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Harriet Didriksen

The Standard-Times

Considered the matriarch of New Bedford’s working waterfront, Harriet Didriksen (1943-2019) advocated for fishermen, their families and the fishing industry. A boat owner as well as owner/operator of New Bedford Ship Supply, Harriet was armed with a lifetime of fishing knowledge in her fight against unreasonable regulation. Backed by research, Harriet worked with politicians in convincing regulators to open closed fishing areas.

Considered the matriarch of New Bedford’s working waterfront, Harriet Didriksen (1943-2019) advocated for fishermen, their families and the fishing industry. A boat owner as well as owner/operator of a ship chandlery, Harriet was armed with a lifetime of fishing knowledge in her fight against unreasonable regulation.

Daughter of Norwegian immigrant fisherman Johan Johannessen and Dorothy Ellis Johannessen, Harriet Ane Johannessen married Norwegian fisherman Didrik Didriksen. Harriet and Didrik owned boats that fished in the same way as their ancestors, by holding multipurpose licenses to allow them to move from one species to another. Since the age of 13, Harriet worked at New Bedford Ship Supply, founded in 1935 by her uncle Rasmus Tonnessen. In 2000, Harriet inherited New Bedford Ship Supply and became its president. For over 80 years, New Bedford Ship Supply has outfitted fishing vessels from New Bedford and all along the seaboard, north to Boston and south to Point Judith, Rhode Island, with groceries, equipment and other supplies.

In 1996, in response to increased fishing by more boats, the Magnuson-Stevens Fishery Conservation and Management Act, known as the Sustainable Fisheries Act (SFA), required that stocks of each species be built up within a certain time to a level set by the National Marine Fisheries Service. Amendments were implemented: that limited the number of vessels fishing for groundfish, reduced days at sea, limited the catch per trip, increased mesh size, and closed areas on Georges Bank. Skeptical of the National Marine Fisheries Service numbers, Harriet regularly attended meetings from Connecticut to Maine of the New England Fisheries Management Council, whose role was to make recommendations for fisheries management. She supported the research of the School for Marine Science & Technology (SMAST) at the University of Massachusetts Dartmouth that challenged traditional ideas by looking at marine resources in new ways. SMAST Professor Kevin Stokesbury, developer of an underwater camera that accurately captures scallop populations, stated, “We were going up against some pretty powerful people and some pretty preconceived notions to look at the scallop resource in a new way that wasn’t really accepted by everyone, but Harriet got it right away and really supported us with it.” Backed by SMAST research, Harriet worked with Congressman Barney Frank and Senator Ted Kennedy to convince regulators to open areas that had been closed. She was also a member of the Fisheries Survival Fund Board, New Bedford Port Authority Fisherman’s Advisory Council, SMAST Steering Committee, Commercial Fisheries NOAA Roundtable and the Joint VMS/Enforcement Committee & Advisory Board.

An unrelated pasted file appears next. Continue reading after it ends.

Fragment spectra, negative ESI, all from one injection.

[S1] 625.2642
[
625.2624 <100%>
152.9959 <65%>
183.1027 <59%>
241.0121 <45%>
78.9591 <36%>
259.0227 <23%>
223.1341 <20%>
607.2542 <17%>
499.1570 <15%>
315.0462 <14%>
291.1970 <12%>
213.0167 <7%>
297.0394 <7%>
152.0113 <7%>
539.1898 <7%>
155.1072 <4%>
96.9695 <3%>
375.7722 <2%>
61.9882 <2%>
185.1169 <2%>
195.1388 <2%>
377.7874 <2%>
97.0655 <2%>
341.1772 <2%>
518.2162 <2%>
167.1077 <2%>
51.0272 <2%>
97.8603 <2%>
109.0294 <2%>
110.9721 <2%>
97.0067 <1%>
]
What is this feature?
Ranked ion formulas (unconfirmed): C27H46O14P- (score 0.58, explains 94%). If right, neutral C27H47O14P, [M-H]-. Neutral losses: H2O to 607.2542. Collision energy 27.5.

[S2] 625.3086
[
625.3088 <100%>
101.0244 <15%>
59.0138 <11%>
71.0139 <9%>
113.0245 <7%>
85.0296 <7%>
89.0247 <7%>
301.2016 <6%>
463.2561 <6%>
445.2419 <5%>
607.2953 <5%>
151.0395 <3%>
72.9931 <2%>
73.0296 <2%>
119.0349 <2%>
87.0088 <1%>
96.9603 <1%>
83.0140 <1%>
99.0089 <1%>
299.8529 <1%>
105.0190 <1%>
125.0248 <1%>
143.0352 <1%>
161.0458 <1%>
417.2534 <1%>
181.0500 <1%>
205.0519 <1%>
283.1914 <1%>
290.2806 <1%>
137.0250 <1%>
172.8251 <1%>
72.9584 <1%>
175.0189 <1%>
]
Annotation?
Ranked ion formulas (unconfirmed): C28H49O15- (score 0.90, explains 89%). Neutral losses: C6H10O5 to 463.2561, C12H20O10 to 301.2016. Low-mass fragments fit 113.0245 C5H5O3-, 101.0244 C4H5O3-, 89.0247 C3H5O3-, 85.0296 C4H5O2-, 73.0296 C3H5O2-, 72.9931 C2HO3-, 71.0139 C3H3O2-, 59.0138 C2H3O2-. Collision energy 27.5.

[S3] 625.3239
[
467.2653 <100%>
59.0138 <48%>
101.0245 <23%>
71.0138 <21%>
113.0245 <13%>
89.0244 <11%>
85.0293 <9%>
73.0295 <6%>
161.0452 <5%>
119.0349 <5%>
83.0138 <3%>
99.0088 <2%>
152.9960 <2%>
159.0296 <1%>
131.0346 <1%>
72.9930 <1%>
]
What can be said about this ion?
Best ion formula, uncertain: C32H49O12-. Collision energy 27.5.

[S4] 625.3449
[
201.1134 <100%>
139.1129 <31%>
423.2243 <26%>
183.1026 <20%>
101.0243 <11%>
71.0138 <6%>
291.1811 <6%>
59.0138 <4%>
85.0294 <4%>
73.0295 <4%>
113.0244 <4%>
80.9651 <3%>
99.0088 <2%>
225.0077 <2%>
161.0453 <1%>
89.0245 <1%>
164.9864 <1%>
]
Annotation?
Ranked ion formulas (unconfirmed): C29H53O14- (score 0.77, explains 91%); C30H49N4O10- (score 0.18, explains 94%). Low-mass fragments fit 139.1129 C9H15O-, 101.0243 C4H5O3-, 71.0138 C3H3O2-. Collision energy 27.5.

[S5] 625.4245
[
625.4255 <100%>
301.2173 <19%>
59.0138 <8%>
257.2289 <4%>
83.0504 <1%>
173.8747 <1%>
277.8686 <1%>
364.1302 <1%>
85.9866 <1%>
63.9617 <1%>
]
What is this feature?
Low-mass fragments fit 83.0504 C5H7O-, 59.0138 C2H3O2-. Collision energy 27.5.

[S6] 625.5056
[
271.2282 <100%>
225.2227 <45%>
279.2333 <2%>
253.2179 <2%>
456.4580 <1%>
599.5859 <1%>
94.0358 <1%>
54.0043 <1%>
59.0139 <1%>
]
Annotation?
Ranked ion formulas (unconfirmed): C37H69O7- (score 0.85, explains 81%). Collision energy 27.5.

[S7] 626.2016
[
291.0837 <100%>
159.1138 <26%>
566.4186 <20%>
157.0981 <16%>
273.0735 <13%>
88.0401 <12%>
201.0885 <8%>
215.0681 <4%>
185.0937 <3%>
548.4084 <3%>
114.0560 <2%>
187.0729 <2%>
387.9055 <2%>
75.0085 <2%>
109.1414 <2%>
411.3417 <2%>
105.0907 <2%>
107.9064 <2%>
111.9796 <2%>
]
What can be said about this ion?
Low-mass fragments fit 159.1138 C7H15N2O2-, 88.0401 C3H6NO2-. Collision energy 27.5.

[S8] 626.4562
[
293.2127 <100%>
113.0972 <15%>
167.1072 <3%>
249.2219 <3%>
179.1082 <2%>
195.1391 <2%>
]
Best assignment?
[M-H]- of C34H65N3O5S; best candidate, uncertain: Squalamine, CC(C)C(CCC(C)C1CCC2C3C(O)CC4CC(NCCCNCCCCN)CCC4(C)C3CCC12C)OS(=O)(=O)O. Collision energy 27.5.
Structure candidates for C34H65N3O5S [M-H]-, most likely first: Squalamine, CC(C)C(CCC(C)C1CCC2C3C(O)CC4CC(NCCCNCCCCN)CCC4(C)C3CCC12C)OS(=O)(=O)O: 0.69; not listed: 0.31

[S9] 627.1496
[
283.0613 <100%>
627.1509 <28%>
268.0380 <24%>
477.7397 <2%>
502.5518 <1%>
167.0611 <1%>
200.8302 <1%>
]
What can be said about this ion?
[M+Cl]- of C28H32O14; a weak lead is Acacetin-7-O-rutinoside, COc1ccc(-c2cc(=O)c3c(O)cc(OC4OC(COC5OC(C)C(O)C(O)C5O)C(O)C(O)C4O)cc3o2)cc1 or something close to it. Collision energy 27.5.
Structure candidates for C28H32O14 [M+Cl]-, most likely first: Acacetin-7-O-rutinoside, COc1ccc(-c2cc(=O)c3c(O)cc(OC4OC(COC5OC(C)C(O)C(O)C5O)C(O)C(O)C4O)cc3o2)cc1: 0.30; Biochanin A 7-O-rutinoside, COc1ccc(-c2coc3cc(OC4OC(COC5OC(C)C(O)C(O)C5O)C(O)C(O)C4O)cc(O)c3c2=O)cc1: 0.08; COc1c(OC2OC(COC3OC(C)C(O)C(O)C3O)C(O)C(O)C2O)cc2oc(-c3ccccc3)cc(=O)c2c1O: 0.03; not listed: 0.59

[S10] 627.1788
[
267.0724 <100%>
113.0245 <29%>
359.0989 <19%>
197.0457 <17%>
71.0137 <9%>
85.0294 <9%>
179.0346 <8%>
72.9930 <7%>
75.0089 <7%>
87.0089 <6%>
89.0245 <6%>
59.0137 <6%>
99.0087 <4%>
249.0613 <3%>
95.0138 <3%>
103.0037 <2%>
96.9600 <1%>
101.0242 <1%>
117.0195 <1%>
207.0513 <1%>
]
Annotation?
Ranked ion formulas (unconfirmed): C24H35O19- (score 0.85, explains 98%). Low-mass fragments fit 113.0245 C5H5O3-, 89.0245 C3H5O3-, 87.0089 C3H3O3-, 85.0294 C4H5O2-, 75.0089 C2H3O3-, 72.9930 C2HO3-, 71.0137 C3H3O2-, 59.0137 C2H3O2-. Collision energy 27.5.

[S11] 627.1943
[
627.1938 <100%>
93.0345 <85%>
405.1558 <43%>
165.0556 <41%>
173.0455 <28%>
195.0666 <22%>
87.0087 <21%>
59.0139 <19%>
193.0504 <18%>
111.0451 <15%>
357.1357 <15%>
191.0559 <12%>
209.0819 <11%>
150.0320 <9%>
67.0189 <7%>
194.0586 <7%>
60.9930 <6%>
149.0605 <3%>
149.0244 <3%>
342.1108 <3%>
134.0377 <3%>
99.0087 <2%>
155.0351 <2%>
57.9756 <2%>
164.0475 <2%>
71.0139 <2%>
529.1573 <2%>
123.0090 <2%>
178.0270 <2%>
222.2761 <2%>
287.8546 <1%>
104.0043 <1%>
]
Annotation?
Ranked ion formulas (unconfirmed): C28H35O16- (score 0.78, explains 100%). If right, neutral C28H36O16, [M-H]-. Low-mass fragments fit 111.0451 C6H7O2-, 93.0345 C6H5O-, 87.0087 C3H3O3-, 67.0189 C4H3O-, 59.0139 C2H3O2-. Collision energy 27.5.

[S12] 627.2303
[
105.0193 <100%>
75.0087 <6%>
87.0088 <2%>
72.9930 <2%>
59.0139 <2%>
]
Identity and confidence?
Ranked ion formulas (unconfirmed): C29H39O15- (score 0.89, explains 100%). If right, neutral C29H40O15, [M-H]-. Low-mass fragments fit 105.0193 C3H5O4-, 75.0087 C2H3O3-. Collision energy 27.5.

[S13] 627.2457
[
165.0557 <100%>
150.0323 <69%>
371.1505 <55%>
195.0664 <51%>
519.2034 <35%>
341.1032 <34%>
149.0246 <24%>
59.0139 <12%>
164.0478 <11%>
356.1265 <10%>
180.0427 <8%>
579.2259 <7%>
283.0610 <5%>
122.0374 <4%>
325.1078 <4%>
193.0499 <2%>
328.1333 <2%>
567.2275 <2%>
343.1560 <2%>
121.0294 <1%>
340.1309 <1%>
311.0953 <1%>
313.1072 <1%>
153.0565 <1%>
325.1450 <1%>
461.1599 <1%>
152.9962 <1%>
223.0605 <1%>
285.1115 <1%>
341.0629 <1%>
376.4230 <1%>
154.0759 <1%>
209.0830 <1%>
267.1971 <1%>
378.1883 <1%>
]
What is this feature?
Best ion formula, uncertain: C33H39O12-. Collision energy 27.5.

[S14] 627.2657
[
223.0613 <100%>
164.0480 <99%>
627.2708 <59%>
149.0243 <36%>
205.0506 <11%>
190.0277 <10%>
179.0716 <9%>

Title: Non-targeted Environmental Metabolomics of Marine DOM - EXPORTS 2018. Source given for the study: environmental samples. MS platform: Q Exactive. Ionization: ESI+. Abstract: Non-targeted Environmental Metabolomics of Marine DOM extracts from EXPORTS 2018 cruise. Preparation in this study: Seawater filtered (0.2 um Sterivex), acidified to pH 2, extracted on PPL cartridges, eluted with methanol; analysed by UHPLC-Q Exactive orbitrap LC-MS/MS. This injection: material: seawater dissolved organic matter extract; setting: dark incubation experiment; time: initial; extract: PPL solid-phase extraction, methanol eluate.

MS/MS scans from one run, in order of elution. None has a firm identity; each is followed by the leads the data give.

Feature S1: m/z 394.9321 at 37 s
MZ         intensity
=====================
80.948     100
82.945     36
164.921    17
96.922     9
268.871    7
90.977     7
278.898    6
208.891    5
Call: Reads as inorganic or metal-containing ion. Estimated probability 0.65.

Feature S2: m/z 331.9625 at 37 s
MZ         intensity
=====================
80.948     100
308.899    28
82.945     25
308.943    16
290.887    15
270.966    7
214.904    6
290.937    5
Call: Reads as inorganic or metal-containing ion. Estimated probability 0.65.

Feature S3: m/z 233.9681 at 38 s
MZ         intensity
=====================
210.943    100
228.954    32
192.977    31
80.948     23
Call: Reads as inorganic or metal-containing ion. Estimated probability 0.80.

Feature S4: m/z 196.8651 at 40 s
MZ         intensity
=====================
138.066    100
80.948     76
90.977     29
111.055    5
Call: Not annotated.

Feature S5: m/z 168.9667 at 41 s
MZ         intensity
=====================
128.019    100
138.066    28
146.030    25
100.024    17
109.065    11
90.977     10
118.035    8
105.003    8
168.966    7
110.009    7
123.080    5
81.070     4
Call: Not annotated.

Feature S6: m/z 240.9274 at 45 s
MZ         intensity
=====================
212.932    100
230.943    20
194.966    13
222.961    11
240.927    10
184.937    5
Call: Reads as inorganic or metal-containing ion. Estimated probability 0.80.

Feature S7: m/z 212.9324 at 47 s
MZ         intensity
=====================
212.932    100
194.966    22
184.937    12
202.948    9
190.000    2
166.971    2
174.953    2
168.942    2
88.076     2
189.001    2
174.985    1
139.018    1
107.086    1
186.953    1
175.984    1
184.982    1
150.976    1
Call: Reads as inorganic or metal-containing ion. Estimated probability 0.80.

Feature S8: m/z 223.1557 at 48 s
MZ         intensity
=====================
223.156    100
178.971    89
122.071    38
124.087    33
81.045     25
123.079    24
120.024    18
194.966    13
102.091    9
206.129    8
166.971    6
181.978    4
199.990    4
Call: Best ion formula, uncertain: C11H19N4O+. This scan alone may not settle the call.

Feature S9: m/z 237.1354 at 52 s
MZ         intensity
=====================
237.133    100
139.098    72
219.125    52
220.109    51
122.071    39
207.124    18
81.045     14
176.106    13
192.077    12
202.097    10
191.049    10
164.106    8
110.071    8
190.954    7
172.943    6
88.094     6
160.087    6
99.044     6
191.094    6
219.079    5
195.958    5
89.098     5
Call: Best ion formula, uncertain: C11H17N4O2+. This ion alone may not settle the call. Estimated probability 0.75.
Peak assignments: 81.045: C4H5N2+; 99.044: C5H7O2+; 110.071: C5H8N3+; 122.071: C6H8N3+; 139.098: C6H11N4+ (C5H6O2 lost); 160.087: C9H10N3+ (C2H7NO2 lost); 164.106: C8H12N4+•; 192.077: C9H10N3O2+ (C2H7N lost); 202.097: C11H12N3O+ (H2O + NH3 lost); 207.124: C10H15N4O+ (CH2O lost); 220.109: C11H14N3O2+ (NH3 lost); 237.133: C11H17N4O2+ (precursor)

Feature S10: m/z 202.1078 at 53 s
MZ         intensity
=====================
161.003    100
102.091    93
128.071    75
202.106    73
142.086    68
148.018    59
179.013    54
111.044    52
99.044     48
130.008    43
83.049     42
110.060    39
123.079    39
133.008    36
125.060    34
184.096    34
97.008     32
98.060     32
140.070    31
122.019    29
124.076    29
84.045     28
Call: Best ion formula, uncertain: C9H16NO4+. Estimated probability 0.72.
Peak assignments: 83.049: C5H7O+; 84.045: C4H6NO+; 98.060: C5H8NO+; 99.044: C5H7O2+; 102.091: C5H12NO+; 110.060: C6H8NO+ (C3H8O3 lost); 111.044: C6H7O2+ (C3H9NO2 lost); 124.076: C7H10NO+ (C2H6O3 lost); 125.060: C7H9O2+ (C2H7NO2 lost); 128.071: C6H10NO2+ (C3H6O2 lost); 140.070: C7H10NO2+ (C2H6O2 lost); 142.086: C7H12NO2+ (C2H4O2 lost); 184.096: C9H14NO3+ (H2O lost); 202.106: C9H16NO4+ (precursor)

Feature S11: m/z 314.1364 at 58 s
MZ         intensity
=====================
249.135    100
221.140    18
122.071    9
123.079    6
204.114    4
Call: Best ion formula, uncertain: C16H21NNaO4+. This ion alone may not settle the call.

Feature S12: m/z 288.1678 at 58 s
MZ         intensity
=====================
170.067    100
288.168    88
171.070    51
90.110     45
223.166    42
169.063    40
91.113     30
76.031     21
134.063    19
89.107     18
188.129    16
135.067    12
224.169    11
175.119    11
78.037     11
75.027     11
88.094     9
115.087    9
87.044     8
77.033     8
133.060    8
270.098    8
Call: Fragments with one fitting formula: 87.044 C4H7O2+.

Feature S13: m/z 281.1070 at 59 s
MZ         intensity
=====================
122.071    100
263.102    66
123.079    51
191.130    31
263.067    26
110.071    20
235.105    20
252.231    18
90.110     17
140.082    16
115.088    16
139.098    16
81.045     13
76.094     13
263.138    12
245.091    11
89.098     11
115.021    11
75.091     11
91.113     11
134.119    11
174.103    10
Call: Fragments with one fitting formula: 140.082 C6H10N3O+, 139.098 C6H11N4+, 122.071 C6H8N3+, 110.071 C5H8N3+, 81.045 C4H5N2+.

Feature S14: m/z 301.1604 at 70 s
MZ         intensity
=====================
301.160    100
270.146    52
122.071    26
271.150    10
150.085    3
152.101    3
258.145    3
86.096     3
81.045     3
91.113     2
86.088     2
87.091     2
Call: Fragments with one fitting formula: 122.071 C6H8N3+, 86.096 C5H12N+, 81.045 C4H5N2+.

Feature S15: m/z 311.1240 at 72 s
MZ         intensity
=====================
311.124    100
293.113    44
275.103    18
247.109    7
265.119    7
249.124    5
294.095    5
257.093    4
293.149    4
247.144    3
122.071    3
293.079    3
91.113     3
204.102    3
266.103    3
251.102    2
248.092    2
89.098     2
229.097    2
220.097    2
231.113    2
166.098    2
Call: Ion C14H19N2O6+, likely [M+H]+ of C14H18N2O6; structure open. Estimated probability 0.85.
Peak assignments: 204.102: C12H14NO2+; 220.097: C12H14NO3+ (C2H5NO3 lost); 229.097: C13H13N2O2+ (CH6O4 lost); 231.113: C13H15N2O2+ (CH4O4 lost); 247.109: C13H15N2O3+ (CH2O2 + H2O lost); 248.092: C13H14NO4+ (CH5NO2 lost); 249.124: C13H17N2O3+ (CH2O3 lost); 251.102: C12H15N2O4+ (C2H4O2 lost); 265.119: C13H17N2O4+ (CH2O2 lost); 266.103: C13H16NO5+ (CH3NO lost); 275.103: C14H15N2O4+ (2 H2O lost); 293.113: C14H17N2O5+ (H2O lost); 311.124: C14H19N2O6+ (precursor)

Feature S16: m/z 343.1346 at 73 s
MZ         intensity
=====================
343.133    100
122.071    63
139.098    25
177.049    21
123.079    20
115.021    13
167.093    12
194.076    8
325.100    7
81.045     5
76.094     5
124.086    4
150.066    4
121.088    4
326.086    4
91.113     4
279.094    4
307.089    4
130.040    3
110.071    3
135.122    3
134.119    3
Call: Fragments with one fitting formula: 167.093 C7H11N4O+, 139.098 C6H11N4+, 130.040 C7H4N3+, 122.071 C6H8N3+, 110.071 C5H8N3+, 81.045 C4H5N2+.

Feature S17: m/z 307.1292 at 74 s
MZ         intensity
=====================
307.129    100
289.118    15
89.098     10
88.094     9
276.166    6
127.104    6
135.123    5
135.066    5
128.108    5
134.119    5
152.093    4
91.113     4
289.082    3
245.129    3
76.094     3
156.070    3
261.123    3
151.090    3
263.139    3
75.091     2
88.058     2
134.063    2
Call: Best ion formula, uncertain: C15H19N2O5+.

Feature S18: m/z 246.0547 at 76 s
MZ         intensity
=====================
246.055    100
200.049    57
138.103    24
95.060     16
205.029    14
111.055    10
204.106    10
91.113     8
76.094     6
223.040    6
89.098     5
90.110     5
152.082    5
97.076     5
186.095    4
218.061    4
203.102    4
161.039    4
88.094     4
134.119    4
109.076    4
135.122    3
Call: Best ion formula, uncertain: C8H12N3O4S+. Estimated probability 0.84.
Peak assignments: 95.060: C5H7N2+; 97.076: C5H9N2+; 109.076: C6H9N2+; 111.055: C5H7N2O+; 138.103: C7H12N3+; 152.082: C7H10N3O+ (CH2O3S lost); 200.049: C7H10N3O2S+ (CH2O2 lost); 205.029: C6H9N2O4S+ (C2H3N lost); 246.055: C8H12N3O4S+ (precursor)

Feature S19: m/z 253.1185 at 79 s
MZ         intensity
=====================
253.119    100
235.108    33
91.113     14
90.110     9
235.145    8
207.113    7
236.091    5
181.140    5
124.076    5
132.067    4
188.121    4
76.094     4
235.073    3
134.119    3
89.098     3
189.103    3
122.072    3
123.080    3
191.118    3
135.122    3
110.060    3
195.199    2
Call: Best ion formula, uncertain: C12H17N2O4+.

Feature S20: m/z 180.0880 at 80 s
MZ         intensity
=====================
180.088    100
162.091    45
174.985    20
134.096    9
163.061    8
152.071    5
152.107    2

As the owner of New Bedford Ship Supply, Harriet often forgave individual debts so that fishing families could survive. She donated supplies and food for SMAST research trips, spoke to students and encouraged women to enter the fishing industry. Harriet and Didrik owned the F/V Pioneer, the F/V Settler and the F/V Bagatell, now an educational vessel at Stony Brook University. For her years of service in support of New England fishing communities, Mayor Scott Lang awarded Harriet with the Mayor’s Professional Mariners Award. Founding Dean of SMAST Brian Rothschild predicts, “Fifty years from now, they’ll say New Bedford was the No. 1 port in the United States for how many ever years it is, and that was because of Harriet Didriksen.”

Ann O’Leary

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